Arguably one of Eminem’s most uplifting and inspirational songs, “Beautiful” serves as the emotional centerpiece of his 2009 return to the world stage after his temporary withdrawal. “I wrote the first verse and a half in rehab, and when I came out, I finished it,” he told Vibe in June 2009. “It was the only song that marks that period without bringing me back to that place. Every other track not only didn’t fit with the album, but when I listened to it, it would bring up bad memories.”
To my babies: stay strong
Daddy’ll be home soon
And to the rest of the world
God gave you them shoes that fit you
So put ’em on and wear ’em
Be yourself, man, be proud of who you are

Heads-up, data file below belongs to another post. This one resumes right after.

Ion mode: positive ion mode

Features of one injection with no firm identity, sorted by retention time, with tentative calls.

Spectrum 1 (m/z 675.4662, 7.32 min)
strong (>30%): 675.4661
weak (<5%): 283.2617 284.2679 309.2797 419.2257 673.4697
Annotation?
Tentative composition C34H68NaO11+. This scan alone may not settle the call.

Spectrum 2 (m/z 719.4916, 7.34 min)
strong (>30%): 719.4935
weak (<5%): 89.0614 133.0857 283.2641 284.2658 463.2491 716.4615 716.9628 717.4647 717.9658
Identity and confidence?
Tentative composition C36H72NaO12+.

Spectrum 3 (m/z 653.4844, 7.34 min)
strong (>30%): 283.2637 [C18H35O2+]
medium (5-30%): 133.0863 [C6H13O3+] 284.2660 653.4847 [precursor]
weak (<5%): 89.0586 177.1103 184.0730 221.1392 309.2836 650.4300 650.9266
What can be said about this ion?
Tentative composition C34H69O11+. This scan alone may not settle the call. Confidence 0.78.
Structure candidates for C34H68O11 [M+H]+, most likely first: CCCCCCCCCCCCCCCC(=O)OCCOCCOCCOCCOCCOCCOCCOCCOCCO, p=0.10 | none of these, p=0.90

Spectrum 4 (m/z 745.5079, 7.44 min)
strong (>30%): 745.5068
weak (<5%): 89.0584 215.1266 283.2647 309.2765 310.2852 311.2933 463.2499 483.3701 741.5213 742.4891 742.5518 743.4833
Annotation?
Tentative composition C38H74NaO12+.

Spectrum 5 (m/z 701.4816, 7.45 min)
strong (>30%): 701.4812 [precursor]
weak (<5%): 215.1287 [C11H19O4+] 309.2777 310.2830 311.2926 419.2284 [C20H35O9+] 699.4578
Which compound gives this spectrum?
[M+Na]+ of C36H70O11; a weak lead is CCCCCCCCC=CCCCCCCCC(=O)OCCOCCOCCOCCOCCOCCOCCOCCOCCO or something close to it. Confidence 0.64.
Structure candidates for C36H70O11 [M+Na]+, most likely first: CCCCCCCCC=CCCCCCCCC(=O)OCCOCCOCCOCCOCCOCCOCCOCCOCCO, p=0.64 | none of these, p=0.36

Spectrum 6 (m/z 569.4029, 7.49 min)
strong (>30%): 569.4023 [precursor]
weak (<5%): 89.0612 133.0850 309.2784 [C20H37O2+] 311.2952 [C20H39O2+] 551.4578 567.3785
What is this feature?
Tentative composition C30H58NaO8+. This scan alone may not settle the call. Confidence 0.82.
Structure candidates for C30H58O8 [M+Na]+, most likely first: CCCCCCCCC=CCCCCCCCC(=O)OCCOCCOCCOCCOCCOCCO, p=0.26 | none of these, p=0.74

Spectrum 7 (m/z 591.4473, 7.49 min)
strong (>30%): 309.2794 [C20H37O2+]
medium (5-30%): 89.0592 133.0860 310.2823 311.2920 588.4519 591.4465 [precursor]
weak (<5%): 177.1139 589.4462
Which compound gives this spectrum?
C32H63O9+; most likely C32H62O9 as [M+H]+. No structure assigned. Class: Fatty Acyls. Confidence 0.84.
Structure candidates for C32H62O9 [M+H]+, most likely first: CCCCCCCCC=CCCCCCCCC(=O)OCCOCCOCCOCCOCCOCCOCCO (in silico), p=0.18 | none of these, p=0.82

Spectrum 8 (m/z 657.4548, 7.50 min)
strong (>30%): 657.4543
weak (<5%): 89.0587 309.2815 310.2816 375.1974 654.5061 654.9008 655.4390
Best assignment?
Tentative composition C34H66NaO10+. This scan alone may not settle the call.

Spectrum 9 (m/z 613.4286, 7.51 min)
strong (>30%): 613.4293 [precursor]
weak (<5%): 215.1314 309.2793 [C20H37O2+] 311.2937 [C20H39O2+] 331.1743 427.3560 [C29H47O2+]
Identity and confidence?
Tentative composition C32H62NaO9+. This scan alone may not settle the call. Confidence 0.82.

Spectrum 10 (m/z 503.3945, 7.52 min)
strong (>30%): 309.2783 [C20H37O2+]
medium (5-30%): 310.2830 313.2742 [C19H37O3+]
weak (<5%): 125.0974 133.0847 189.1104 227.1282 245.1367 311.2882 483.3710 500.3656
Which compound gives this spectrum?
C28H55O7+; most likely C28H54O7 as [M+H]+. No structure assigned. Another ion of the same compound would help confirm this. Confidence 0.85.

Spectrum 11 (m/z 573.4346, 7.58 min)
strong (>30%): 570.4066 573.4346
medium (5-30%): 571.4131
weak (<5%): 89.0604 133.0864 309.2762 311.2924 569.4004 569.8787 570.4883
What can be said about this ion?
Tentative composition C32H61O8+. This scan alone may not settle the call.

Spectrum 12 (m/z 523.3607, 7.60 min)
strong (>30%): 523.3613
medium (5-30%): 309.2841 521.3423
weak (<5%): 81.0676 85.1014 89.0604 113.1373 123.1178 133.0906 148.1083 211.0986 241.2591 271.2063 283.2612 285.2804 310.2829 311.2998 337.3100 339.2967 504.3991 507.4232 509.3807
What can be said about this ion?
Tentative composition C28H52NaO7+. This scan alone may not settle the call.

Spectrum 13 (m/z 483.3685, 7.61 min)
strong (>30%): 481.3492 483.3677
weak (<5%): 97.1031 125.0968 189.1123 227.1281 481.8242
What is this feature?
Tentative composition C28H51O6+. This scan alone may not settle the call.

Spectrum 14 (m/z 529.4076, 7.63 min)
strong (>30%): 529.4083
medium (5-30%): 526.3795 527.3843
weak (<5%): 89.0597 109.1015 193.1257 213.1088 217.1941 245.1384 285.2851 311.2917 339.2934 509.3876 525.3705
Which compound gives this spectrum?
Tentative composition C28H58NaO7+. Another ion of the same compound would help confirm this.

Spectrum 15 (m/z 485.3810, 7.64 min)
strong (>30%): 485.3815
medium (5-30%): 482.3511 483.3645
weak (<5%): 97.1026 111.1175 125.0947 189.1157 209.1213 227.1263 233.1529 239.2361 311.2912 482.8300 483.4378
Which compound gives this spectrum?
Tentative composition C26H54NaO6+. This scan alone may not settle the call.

Even if it sounds corny
Never let no one tell you you ain’t beautiful
“Going Through Changes” (Recovery, 2010)
In many ways a sequel to “Déjà Vu” from the year before, “Going Through Changes” is a bruising self-portrait of a man in the grips of addiction and depressing. A slave to his appetite for drugs and food, Eminem presents himself as a shadow of his former self, unable (or unwilling) to look his daughter in the eye.
I am finally realizing I need help, I can’t do it myself, too weak
Two weeks I’ve been having ups and downs
Going through peaks and valleys, dilly-dallying
Around with the idea of ending the s— right here
I’m hating my reflection I walk around the house trying to fight mirrors
I can’t stand what I look like, yeah I look fat, but what do I care?
I give a f—, only thing I fear is Hailie
I’m afraid if I close my eyes I might see her
Hailie, this one is for you, Whitney and Alaina, too,
I still love your mother, that’ll never change,